LOS ANGELES (CBS) — Mayor Antonio Villaraigosa called for a major overhaul of the Southland education system today, during his annual State of the City speech.
Villaraigosa said he chose Jefferson High School as the site for his speech because it is an example of a school that has made a significant turnaround through the Public School Choice, a program he supports. The program, which began in 2009, identifies the city’s Los Angeles Unified School District’s lowest performing schools for targeted improvement plans that include installing new leadership.
“While it is true that I don’t have any formal authority over our schools, I do have a bully pulpit and I will continue to use it,” the mayor said.
Villaraigosa called for a fundamental shift in the management of the LAUSD — changing from a system in which decisions are made at the top to one where local schools make the calls on budget, staffing, curriculum, schedule and professional development.
The mayor said the expiration of teachers’ contracts in June will provide an opportunity to negotiate a new contract, one that he said should empower teachers, parents and principals. He also hinted his support for a teacher-evaluation system that measures performance in part by the achievement of the educator’s students.
“… I know that these proposals will raise some concern and spark controversy. … As a former union organizer, I understand your (teachers’) fear. I stood with you then and I’ll stand by you now. Change is never easy. It’s hard to risk what you’ve got when you never had what you deserve.”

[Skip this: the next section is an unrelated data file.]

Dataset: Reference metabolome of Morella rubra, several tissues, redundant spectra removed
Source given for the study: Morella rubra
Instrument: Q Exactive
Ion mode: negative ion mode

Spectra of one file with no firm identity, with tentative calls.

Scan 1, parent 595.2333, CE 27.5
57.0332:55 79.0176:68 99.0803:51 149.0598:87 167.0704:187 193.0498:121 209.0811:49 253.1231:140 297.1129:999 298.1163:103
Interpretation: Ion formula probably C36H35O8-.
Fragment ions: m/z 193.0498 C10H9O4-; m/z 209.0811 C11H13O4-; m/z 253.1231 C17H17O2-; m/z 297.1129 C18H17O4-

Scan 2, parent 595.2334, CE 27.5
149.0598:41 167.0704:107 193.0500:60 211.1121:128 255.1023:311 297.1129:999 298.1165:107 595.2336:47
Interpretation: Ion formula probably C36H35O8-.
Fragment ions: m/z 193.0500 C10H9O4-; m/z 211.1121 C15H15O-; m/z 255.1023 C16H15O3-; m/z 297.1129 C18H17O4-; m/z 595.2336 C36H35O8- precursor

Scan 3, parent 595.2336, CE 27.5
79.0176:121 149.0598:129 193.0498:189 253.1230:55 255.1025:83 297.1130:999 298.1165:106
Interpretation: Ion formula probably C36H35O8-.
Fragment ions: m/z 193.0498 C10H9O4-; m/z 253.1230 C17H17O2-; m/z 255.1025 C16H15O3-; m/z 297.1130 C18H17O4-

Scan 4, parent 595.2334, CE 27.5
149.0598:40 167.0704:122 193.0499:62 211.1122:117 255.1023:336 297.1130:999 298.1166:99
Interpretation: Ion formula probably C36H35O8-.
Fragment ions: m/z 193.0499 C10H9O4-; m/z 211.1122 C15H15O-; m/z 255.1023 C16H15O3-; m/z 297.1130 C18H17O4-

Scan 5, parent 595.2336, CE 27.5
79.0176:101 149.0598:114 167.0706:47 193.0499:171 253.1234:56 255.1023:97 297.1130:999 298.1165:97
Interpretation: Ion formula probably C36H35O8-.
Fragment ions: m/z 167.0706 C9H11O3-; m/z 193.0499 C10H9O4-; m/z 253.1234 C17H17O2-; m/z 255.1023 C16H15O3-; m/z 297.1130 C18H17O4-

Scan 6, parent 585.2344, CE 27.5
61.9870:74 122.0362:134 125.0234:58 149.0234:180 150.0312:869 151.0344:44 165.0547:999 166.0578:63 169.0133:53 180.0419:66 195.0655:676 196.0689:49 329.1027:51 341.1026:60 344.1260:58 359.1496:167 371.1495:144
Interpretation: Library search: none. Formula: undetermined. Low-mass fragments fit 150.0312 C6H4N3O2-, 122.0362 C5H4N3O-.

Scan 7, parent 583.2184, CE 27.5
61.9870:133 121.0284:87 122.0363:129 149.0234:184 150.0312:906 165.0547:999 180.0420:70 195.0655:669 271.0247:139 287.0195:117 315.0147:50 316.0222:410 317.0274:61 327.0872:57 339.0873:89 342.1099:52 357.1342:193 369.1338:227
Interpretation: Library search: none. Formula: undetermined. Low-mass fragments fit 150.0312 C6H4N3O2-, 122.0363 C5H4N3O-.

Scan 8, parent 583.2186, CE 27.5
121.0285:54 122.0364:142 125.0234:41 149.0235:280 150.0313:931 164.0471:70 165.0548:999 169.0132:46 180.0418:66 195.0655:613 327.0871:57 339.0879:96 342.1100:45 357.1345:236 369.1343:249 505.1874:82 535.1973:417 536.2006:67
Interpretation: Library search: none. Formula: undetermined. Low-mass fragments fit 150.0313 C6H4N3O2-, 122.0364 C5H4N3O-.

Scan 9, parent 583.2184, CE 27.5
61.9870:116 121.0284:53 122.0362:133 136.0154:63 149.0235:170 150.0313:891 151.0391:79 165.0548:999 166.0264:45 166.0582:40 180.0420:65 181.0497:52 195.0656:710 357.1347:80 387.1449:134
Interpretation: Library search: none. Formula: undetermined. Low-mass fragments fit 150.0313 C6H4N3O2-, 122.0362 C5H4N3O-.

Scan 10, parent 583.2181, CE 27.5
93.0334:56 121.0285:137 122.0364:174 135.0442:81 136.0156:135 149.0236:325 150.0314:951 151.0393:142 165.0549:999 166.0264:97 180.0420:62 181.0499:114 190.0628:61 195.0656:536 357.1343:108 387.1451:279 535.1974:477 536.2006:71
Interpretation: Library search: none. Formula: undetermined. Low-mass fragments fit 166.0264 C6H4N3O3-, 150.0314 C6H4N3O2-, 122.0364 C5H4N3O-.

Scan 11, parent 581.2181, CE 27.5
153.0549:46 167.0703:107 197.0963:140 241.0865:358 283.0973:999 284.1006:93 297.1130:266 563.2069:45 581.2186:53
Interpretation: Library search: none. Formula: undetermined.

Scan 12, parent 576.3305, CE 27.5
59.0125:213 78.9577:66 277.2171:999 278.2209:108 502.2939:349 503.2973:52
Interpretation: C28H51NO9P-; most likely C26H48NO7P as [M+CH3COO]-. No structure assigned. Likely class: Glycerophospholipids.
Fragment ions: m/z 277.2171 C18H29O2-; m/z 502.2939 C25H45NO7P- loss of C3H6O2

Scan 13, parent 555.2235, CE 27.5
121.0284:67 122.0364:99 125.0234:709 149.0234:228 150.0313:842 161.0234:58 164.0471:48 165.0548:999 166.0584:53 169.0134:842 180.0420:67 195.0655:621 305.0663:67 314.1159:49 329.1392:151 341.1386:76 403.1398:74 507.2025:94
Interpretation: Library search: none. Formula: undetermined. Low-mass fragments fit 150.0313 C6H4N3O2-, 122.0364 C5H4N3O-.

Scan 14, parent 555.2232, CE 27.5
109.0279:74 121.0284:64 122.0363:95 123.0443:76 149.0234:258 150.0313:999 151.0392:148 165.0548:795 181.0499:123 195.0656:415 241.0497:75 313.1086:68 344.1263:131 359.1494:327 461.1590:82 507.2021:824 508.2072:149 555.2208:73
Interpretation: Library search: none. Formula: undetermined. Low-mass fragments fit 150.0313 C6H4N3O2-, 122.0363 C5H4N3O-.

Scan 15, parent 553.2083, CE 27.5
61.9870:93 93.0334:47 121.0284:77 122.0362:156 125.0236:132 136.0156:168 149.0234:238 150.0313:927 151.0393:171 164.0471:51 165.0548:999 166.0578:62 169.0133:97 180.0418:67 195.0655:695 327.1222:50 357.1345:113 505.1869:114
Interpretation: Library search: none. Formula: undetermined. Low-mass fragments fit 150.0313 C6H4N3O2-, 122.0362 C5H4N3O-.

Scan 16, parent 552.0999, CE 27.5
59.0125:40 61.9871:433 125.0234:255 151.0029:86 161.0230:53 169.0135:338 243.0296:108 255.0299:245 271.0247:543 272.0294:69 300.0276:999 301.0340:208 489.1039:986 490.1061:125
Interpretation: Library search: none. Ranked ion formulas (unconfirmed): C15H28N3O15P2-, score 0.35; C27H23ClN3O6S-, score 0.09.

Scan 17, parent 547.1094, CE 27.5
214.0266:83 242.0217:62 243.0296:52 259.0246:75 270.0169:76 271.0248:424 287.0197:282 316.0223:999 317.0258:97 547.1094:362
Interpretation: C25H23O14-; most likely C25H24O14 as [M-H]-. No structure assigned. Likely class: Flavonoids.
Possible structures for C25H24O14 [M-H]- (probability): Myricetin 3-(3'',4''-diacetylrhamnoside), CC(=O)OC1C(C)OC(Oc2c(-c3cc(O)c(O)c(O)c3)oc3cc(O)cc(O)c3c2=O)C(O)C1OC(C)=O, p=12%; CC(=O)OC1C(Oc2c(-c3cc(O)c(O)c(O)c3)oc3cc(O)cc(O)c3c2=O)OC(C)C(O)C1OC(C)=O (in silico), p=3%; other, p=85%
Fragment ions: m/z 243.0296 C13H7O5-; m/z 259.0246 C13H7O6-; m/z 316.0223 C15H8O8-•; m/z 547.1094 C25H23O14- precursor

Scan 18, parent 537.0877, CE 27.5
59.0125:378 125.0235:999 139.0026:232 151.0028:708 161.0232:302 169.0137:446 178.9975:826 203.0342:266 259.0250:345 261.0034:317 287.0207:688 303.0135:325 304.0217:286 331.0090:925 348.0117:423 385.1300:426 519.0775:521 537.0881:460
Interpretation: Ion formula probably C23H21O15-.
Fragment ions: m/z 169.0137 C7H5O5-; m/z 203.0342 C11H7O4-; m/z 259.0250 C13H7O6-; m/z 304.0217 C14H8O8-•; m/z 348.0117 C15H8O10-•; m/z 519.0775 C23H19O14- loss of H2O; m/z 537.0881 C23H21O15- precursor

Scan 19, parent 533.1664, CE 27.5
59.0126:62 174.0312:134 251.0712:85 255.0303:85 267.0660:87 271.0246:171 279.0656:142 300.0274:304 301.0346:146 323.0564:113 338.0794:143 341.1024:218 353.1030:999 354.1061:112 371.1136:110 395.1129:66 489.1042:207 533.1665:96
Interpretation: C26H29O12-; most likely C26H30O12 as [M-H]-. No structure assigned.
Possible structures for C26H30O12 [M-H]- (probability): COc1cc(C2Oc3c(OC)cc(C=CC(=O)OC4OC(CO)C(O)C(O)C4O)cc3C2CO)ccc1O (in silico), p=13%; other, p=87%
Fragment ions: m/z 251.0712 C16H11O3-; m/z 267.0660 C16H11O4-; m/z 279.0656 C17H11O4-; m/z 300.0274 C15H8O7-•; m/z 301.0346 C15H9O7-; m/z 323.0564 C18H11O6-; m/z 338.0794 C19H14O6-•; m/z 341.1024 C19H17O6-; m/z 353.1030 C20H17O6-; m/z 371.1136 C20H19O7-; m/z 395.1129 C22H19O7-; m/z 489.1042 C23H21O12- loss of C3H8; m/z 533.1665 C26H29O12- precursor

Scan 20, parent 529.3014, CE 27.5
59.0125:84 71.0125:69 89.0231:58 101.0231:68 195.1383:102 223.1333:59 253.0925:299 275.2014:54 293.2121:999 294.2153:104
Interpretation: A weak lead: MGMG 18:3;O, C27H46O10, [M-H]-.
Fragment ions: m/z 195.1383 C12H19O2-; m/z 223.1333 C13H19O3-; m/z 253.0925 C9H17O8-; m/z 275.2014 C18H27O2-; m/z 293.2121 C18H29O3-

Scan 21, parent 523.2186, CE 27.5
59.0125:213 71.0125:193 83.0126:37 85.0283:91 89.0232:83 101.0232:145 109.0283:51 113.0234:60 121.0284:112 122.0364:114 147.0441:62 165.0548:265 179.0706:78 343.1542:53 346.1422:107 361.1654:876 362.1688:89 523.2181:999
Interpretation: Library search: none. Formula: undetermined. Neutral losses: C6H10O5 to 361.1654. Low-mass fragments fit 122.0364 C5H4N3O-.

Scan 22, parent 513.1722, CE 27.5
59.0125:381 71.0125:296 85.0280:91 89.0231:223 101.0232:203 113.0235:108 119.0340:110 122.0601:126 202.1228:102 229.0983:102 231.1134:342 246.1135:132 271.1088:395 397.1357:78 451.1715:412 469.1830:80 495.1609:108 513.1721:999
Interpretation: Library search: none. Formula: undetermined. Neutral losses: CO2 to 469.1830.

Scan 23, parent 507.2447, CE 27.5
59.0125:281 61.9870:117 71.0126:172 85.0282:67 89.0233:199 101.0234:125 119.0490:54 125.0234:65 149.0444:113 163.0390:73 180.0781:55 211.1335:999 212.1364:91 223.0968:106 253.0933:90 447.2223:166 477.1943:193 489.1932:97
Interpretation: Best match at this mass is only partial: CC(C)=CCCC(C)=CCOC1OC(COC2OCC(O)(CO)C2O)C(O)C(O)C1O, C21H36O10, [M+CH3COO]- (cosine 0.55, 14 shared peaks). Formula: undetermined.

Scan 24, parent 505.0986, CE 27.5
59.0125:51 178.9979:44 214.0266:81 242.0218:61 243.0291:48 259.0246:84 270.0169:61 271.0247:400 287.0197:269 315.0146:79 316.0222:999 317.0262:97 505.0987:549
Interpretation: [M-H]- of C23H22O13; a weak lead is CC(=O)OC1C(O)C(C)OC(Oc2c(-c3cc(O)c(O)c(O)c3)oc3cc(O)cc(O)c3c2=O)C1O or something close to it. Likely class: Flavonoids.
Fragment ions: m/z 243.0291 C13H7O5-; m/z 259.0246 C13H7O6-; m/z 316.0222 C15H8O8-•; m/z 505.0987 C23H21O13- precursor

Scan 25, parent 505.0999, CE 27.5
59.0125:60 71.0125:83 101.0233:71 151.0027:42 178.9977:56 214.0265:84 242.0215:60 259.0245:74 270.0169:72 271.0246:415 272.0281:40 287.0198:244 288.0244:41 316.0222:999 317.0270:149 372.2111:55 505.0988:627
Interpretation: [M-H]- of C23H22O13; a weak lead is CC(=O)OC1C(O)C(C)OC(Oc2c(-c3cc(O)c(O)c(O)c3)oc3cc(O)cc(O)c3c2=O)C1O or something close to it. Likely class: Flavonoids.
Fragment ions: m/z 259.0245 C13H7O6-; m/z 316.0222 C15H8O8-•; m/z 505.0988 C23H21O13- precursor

Those comments drew some criticism from A.J. Duffy, president of United Teachers Los Angeles, the union representing LAUSD teachers. Duffy said measuring a teacher’s performance by students’ performance on standardized tests is “moving down the road toward narrowing the curriculum, getting rid of the arts and social studies and sciences in elementary school.”
The mayor called for more public-private partnering when it comes to education, including the establishment of a fund to maintain disappearing art, music and after-school programs. He also suggested expanding “zones of choice,” which allow parents to rank and prioritize a selection of schools in their areas.
The mayor fired a shot at Sacramento, saying the state needs to restore funding for education “so we aren’t firing a single — not one — effective teacher, let alone 20 percent of the teachers in the state’s largest school district.”
Villaraigosa spent the rest of his speech listing the bright spots in the city’s economy, infrastructure, environmental efforts and crime reduction. He cited statistics that suggest the economy is improving, including a declining unemployment rate, and bumps in the housing and construction markets.
He touted his America Fast Forward plan — an effort to leverage federal transportation dollars with local money — and his Summer Night Lights program, which he said led to the safest summer in three decades.
“The simple truth is, our budget will propose a series of deep, permanent and strategic reductions in city spending,” Villaraigosa said of his proposed budget, which is scheduled to be released April 20.
The mayor did not talk about contentious negotiations taking place with police and firefighters’ unions over pension changes that have been recommended to cut the city’s budget deficit.
Villaraigosa closed his speech quoting the venue’s namesake, President Thomas Jefferson, “To penetrate and dissipate the clouds of darkness, the general mind must be strengthened by education.
“… This is our opportunity. Let’s seize it together. Our kids are counting on us.”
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